Yes!Those of us of a "certain age" fondly remember his two Manhattan Wildlife Refuge albums from the mid-1970s.
Amen. I’ve a friend that has been playing bass trombone for 50+ years, that had a shoulder rebuild a couple years ago. Tough. Committed.Maybe it wasn't as effortless as it looked. Trombone-playing isn't for the faint of heart and he kept it up at an incredibly high level into his 70s...
Rackety - I guess you and I are of that same certain age, LOL. Watrous and members of the Manhattan Wildlife Refuge did a clinic and concert for area high school stage bands in NJ in the early 70's which my HS band took part in. The concert at night was terrific. I can recall a few weeks later playing the "MWR" recording for our band's piano player's Father (himself a Bass player) who refused to believe that Watrous wasn't playing a valve trombone. He could articulate that fast and that cleanly. Beautiful tone too!Those of us of a "certain age" fondly remember his two Manhattan Wildlife Refuge albums from the mid-1970s. Less well-known: in the mid-1960s he did a couple of easy-listening albums, one called "In Love Again" under the name William Russell Watrous and the other, with The Walter Raim Concept, "Love Themes For The Underground, The Establishment & Other Sub Cultures Not Yet Known." Oh yeah.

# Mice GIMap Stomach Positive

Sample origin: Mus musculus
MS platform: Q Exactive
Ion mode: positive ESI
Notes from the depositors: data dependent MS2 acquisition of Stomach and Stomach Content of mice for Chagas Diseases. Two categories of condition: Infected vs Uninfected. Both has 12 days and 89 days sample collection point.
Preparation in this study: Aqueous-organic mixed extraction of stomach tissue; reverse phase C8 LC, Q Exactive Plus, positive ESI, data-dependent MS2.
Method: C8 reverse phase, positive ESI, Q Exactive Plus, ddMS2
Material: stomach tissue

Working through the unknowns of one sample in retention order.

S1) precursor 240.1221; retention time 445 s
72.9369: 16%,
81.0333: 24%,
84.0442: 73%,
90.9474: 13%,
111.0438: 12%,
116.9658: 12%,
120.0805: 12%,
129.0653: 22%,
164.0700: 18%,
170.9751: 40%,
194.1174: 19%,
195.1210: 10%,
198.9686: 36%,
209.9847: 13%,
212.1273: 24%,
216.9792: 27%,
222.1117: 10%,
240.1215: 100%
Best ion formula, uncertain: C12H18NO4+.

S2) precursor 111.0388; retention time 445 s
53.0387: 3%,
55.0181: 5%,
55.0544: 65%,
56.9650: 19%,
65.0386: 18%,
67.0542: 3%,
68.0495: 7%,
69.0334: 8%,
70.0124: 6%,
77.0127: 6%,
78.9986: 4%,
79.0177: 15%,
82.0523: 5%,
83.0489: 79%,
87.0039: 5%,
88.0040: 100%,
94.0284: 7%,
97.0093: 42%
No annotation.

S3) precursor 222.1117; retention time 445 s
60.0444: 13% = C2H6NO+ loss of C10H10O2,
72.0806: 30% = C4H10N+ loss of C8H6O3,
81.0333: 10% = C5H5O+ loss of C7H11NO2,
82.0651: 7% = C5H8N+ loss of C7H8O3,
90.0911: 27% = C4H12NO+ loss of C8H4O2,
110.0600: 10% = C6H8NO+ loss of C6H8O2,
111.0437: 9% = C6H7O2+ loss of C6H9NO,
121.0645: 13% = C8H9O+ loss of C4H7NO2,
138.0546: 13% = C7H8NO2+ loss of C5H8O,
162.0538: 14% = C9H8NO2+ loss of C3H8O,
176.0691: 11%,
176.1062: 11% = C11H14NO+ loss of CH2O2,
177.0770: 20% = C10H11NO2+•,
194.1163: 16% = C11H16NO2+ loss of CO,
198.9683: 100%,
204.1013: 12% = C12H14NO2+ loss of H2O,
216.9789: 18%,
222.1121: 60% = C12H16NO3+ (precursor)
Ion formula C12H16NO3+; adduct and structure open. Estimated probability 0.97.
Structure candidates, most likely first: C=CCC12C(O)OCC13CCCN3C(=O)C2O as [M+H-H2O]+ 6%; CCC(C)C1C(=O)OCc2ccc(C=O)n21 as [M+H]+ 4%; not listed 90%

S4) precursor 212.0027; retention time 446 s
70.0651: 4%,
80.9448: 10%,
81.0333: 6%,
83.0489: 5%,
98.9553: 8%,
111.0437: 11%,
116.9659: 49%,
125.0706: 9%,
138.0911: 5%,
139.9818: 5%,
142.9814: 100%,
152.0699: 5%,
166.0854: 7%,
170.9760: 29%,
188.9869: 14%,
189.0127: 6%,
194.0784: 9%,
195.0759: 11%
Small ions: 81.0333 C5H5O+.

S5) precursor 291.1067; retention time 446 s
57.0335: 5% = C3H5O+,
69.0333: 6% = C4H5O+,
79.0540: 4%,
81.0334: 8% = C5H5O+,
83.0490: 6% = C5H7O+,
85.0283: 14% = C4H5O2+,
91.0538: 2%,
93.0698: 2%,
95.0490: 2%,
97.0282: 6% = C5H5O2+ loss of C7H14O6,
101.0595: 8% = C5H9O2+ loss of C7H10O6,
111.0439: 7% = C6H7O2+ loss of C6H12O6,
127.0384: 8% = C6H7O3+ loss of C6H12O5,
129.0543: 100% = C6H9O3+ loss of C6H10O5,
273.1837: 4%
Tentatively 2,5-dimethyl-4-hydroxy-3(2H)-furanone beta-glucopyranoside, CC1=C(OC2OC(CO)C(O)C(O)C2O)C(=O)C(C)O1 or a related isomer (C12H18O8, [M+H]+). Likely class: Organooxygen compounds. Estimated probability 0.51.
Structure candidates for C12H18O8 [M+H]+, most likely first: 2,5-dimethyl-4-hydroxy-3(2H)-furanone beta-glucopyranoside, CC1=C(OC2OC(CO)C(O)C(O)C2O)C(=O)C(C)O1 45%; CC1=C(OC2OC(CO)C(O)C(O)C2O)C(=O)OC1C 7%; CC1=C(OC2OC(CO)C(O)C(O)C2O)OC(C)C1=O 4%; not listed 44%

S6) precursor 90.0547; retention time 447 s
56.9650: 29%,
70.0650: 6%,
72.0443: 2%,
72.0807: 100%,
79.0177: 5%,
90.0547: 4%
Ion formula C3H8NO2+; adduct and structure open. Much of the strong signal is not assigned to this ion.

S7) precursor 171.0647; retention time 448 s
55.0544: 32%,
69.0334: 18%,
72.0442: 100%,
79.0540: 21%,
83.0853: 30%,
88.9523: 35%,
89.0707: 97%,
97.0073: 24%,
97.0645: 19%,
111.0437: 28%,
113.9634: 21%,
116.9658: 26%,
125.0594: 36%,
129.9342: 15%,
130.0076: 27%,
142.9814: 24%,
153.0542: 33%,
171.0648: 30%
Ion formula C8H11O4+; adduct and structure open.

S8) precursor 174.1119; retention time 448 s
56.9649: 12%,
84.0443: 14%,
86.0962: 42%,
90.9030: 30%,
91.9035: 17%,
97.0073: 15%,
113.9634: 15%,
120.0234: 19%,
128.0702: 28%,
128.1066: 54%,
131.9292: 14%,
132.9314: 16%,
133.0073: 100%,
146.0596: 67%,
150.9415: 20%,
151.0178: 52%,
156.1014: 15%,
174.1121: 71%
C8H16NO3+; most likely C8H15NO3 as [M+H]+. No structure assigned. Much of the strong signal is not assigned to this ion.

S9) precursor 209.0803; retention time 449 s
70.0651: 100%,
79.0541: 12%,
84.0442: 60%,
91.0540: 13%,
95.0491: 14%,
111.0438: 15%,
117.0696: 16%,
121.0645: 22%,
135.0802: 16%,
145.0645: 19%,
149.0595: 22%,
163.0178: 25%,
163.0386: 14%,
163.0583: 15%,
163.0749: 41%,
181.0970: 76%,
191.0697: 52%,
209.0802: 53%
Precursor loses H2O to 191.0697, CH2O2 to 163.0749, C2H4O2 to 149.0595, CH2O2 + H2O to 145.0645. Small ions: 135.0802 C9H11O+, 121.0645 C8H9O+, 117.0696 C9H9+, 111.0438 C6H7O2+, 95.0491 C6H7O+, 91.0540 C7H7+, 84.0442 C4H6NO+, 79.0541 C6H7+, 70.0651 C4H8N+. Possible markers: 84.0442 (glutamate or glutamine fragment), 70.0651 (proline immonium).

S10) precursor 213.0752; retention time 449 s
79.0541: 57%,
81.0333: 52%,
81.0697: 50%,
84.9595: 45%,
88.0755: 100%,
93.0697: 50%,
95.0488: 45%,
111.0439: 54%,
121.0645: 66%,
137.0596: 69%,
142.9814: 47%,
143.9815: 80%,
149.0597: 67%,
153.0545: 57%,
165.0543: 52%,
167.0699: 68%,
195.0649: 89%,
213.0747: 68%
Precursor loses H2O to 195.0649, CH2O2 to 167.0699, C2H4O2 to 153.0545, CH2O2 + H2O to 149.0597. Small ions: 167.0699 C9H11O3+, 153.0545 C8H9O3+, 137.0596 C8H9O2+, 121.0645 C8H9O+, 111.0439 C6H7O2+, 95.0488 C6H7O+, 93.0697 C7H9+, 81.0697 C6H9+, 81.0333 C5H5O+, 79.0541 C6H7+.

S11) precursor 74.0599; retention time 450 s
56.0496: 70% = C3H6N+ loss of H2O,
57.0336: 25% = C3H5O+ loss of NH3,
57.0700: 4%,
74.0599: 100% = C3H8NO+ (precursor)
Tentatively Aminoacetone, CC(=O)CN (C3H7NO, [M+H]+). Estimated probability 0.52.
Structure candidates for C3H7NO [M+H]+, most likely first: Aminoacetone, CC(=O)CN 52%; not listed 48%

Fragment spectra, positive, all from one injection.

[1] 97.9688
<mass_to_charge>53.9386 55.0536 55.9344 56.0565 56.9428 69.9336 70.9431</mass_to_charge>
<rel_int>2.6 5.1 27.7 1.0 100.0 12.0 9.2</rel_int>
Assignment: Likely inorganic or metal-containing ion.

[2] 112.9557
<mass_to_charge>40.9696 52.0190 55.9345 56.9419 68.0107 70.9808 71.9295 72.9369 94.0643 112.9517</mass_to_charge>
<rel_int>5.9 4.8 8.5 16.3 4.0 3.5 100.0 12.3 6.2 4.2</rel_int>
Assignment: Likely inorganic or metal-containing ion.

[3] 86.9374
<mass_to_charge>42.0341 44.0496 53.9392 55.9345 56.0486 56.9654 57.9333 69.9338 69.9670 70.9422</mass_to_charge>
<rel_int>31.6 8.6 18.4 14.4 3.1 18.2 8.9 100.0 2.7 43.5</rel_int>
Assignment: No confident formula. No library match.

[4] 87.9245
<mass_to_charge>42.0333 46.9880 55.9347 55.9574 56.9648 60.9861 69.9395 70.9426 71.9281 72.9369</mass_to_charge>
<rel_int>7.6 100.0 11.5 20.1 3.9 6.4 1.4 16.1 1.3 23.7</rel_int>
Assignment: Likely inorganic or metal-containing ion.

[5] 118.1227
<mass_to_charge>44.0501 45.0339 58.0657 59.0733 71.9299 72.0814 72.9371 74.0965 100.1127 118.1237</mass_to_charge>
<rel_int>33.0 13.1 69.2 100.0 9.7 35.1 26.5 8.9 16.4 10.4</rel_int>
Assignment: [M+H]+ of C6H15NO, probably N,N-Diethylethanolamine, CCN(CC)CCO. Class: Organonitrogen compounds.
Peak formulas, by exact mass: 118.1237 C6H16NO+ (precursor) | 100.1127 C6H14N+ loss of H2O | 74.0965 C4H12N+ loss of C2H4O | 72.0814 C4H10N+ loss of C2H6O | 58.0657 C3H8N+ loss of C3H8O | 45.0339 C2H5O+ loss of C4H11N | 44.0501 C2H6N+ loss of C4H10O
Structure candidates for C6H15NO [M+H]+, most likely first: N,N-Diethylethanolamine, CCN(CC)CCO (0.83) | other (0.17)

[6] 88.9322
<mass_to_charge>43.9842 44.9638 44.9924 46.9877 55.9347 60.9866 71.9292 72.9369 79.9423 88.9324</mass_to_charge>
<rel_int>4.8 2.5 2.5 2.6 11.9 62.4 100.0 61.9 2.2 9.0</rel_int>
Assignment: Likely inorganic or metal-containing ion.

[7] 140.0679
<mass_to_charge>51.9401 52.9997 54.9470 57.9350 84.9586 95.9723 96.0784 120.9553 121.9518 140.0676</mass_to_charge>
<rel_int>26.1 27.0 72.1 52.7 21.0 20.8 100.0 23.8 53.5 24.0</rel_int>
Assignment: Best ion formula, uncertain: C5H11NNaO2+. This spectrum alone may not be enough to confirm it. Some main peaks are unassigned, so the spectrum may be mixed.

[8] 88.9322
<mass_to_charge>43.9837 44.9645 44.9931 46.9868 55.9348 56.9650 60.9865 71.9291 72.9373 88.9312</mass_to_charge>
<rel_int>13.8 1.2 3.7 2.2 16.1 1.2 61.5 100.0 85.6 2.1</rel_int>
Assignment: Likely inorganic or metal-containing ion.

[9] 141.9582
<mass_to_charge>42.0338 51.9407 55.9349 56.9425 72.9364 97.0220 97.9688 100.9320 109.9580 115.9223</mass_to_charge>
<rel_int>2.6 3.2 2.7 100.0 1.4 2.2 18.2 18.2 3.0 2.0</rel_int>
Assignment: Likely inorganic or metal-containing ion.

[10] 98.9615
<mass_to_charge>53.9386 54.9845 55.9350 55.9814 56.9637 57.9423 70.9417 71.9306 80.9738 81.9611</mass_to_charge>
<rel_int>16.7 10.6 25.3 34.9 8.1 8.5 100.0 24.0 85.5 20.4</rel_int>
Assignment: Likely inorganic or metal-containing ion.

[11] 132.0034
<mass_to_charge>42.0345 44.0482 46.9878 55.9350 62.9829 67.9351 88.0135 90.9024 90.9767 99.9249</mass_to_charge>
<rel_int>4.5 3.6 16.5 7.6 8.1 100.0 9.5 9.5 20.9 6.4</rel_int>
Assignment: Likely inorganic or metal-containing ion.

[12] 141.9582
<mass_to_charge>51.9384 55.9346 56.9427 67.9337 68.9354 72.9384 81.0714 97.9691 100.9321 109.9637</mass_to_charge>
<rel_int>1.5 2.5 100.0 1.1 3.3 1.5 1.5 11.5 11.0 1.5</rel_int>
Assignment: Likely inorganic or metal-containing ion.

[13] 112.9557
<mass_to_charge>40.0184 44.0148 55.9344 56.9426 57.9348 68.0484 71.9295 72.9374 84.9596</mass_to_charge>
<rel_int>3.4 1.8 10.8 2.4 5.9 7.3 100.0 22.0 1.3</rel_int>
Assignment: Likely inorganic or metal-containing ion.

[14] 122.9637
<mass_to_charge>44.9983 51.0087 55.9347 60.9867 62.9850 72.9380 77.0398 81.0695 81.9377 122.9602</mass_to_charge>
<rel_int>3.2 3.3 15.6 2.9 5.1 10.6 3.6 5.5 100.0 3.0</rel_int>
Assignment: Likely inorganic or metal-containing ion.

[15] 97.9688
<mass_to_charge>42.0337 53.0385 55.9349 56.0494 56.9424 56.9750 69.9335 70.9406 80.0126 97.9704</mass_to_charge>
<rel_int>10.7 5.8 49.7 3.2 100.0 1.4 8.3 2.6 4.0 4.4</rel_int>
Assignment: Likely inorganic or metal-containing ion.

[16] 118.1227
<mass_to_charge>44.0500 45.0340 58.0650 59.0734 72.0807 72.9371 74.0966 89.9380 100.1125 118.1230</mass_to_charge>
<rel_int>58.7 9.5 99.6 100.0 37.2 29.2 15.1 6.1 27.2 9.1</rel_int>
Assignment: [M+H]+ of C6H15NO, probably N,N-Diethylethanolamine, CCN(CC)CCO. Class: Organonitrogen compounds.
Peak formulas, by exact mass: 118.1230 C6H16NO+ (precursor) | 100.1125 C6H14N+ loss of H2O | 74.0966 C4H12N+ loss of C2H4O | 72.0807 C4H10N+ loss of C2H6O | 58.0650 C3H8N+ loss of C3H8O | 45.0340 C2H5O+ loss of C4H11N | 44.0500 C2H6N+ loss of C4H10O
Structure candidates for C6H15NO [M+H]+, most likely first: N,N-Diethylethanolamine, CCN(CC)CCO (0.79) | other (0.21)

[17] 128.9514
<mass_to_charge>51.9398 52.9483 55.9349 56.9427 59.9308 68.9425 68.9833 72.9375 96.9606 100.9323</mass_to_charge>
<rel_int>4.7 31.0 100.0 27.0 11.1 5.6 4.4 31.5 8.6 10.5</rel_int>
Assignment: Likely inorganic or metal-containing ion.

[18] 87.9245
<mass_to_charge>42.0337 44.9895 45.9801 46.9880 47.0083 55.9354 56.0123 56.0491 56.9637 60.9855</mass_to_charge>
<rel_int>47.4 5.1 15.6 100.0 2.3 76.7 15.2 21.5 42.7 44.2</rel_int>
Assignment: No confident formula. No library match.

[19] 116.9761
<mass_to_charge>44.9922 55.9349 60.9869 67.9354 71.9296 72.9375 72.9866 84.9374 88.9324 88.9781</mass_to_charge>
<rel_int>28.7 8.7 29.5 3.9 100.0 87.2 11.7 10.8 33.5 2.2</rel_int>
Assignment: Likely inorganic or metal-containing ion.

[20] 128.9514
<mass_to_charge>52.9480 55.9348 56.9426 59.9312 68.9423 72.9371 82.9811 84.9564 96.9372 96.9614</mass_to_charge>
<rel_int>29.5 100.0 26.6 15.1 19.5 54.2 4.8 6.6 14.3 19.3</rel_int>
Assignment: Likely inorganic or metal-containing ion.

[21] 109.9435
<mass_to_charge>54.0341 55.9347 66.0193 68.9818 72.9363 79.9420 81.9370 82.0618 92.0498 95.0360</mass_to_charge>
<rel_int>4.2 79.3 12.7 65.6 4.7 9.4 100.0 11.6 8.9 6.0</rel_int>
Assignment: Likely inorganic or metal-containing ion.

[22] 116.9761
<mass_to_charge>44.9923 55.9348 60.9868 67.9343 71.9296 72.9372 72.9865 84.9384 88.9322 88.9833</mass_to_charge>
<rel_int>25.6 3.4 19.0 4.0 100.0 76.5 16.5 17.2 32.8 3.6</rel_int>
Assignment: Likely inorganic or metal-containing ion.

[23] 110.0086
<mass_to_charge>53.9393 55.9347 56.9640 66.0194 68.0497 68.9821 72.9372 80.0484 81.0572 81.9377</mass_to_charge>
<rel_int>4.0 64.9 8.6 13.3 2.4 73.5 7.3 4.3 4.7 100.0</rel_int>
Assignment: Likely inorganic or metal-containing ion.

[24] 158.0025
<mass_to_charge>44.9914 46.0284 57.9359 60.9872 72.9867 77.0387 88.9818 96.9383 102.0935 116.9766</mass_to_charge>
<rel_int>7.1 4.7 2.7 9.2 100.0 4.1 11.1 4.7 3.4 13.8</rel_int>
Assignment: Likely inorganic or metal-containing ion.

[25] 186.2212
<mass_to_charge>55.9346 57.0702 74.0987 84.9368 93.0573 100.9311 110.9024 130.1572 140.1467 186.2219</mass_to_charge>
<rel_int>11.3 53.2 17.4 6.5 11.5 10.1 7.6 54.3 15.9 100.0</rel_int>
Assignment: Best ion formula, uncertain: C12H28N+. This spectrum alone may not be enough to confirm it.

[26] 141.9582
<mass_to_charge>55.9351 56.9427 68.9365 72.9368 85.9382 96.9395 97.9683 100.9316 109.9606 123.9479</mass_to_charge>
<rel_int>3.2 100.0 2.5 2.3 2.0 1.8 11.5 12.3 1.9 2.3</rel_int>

His NY Times obit mentions that he almost joined a minor league baseball team when he was in his 40s.
He was so fluid with incredible range, speed, and lyricism, and he made it all look completely effortless. He also tended to blather endlessly when he was fronting a big band, which I heard him do on a few occasions. I always had the feeling he was trying to play as little as possible, or maybe rest as much as possible between numbers. Maybe it wasn't as effortless as it looked. Trombone-playing isn't for the faint of heart and he kept it up at an incredibly high level into his 70s and for all I know basically until the end of his life.